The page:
Rhonda's Reviews > Four Major Plays, Vol. 1: A Doll House / The Wild Duck / Hedda Gabler / The Master Builder

Four Major Plays, Vol. 1 by Henrik Ibsen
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Feb 16, 09

bookshelves: drama-and-plays

I bought my first book of Ibsen’s four plays from a book fair in high school. I had heard of him, of course, but had no idea what he was about. Quickly I became spoiled by what I now know are great plays. My only mistake came in the respect that I always believed there would be great playwrights like Ibsen and O'Neill.
I never thought of a Doll’s House as a feminist play, yet it is remarkable in its ability to become an individualist’s play. It isn’t so much that this is about a woman who walks out, but rather someone who has been pushed into a particular place by external expectations. Her bravery is simply bucking the system, as it were, going against the grain of what is expected of her, but it’s the same thing as if any person has been working in various jobs or living with particular parents or as in this case an overbearing husband. This play suggests that there can come a time when you decide not to allow someone else to manipulate your life. It unfortunately takes more than just courage and anger to make such a decision. One recognizes in Nora a great fortitude as well as a need to become a person on her own terms. I applaud all the Noras who make that brave decision.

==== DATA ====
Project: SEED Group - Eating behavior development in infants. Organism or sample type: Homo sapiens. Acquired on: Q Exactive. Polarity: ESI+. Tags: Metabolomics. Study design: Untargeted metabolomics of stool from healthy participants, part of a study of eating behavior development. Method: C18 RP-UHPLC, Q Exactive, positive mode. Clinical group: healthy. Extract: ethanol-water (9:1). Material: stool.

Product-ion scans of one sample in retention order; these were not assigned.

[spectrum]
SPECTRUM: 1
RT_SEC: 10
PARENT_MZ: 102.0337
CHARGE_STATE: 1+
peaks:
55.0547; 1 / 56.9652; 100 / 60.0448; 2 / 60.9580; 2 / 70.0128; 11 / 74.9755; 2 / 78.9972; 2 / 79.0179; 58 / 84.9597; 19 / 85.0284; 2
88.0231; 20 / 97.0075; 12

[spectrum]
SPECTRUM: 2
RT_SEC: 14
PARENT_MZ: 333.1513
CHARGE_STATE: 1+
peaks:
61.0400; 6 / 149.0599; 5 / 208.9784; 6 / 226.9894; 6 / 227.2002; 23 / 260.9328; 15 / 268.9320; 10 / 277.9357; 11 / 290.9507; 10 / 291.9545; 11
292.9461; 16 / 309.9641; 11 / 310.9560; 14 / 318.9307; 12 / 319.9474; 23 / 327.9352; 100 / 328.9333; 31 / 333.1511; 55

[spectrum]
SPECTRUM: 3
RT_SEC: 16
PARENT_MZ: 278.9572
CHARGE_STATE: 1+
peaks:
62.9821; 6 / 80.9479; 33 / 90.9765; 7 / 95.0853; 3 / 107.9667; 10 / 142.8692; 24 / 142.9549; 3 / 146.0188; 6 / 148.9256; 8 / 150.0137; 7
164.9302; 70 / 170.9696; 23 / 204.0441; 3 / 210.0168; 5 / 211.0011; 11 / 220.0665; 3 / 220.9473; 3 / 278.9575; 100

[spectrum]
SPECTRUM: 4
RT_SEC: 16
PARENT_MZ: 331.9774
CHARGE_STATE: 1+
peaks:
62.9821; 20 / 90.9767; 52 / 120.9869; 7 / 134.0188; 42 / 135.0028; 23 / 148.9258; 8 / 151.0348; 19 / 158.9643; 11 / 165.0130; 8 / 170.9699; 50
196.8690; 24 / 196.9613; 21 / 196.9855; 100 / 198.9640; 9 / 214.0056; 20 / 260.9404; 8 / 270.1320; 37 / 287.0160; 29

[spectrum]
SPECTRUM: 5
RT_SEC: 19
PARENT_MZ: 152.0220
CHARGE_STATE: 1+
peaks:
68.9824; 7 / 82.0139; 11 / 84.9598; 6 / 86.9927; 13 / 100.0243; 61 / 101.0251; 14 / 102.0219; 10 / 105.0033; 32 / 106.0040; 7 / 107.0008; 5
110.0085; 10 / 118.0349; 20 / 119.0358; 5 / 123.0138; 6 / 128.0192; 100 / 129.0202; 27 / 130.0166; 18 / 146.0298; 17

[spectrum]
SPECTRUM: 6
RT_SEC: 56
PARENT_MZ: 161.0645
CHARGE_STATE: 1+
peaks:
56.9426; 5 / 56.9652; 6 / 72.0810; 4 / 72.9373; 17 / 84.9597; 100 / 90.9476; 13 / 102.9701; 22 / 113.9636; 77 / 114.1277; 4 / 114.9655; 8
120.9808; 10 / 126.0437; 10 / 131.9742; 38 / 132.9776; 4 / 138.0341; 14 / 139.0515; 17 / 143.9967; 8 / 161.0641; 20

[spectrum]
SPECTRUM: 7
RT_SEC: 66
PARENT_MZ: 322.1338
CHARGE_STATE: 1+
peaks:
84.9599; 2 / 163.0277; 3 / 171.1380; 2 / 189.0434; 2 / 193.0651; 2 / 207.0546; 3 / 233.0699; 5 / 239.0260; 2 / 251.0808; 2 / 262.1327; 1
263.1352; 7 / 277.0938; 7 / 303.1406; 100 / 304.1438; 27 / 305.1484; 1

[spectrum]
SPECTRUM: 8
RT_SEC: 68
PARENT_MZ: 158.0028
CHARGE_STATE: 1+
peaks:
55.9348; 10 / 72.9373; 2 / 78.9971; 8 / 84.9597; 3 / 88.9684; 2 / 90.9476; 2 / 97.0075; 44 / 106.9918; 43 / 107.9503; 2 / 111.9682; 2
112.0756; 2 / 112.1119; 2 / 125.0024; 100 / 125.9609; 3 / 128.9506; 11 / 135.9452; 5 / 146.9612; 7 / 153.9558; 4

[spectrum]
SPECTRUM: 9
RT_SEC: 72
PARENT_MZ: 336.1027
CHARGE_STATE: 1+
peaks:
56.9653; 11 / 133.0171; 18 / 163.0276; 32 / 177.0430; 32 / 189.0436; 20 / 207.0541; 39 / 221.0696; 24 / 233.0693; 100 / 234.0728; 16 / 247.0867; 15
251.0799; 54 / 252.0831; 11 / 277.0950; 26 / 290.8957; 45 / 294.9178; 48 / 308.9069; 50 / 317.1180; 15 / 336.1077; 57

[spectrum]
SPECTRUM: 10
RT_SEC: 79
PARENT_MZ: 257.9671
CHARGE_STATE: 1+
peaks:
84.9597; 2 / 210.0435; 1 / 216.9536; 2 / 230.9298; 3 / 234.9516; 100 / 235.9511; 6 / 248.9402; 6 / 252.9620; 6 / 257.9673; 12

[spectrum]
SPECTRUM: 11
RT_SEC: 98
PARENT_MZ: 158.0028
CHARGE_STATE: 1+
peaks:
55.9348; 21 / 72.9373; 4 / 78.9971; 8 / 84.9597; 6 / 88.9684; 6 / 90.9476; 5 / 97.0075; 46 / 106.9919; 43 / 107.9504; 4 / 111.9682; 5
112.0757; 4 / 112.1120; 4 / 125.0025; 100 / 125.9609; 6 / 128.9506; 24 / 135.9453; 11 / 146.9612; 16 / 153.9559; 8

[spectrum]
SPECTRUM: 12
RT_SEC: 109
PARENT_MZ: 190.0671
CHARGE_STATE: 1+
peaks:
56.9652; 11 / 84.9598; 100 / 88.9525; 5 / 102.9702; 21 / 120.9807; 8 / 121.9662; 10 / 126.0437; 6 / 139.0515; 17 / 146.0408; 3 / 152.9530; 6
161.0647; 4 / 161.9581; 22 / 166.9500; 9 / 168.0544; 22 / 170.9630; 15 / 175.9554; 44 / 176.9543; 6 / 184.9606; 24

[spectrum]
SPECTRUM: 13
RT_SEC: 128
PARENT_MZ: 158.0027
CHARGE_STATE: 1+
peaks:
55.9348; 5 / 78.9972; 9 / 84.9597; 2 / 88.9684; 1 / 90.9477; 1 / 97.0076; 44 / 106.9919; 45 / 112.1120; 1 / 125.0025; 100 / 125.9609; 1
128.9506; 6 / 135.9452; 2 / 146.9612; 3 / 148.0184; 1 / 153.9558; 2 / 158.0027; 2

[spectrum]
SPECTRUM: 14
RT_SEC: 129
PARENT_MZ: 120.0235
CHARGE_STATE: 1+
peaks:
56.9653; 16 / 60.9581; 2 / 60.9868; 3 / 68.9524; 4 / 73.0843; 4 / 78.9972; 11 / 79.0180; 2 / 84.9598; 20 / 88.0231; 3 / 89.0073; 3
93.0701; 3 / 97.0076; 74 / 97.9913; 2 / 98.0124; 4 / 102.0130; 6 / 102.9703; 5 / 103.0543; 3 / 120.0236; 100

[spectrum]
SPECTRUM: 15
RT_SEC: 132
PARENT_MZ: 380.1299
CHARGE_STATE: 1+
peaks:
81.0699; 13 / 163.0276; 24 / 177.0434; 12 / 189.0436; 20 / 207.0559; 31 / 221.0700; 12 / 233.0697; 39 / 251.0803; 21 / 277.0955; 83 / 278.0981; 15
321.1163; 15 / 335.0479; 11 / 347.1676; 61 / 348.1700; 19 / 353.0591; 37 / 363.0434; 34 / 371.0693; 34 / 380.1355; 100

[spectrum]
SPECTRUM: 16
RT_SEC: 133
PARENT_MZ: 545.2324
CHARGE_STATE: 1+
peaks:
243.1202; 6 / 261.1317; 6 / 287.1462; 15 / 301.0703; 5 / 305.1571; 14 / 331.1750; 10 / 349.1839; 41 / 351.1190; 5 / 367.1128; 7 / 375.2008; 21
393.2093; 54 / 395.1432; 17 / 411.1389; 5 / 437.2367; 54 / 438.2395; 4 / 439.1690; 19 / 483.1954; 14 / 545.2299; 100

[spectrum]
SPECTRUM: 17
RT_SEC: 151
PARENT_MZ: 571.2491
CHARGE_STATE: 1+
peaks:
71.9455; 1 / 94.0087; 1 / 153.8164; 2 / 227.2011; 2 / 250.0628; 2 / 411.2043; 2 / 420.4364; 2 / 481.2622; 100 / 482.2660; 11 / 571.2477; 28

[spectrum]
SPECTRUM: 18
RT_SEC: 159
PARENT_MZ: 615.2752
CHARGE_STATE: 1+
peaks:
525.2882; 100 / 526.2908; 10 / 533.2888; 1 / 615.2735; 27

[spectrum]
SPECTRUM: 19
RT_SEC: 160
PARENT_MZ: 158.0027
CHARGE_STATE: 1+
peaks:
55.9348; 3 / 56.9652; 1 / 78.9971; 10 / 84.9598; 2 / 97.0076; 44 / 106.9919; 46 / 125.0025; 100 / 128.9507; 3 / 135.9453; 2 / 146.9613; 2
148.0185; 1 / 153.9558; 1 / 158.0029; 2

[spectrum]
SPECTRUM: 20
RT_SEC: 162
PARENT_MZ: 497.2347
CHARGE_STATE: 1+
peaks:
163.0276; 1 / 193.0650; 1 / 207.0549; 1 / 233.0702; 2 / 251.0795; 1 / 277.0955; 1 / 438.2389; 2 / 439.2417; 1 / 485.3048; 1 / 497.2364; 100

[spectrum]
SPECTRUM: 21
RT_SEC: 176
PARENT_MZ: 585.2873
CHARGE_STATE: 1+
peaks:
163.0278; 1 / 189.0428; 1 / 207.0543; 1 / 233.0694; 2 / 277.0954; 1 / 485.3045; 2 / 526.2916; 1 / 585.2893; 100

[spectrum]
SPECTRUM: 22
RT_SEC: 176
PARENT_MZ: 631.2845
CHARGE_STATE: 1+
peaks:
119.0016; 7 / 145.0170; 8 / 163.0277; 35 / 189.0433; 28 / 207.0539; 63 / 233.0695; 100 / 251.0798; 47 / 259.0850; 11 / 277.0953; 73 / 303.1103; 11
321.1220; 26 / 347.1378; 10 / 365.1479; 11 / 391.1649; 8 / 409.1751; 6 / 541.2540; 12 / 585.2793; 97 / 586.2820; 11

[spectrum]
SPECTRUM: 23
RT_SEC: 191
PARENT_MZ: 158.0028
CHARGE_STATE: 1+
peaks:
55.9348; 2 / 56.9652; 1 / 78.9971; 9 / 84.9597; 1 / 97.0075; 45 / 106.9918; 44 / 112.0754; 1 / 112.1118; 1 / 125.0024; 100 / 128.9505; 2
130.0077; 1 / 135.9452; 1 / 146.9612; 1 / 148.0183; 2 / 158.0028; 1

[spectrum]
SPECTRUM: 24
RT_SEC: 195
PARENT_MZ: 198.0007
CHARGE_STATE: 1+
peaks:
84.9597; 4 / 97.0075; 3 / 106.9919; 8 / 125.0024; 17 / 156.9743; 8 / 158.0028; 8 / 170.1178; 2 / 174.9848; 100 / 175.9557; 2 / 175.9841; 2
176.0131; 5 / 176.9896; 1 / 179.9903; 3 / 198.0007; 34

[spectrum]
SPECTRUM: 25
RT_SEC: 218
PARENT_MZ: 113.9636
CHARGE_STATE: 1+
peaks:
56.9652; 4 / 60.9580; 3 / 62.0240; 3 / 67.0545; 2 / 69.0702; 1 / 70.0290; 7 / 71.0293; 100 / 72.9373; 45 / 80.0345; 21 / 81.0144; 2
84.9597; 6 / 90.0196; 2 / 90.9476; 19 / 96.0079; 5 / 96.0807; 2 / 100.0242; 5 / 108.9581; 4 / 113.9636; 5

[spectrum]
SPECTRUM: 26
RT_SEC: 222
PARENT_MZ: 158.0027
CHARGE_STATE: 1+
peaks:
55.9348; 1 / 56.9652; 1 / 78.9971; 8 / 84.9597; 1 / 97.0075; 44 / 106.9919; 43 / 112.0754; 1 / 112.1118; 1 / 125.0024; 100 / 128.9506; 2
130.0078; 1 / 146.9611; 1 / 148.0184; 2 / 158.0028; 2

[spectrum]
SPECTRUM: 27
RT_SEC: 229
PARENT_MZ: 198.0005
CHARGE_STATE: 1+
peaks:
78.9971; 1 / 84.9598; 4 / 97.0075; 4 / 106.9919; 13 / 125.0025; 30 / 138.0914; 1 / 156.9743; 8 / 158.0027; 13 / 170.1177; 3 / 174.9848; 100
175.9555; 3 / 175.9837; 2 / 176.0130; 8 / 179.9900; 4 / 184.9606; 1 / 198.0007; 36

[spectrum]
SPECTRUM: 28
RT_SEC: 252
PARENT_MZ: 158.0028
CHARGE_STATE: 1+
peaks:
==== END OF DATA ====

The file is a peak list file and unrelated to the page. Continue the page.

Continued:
The Master Builder has always been my favorite of Ibsen’s plays. It presents the extraordinary difficulty each of us has in balancing a personal and professional life, especially when the professional life is highly competitive and demanding. I find less symbolism and more psychology in this play and it is a masterwork of depicting the guilty conscience that one has in being unable to do all the things one desires for all the right reasons. Sooner or later, this play says, your lifestyle makes you look hard into a mirror and question how and why you did things. I see this play as Ibsen asking the same question of himself.
theWild Duck is a special play for anyone from a dysfunctional family. Deprived of all theirlies, some to each other some which support one anoter's lies, the family cannot help but fall apart. It seems easier advice to accept than to practice, but one wonders whether in fact a person canlive without his or her false dreams.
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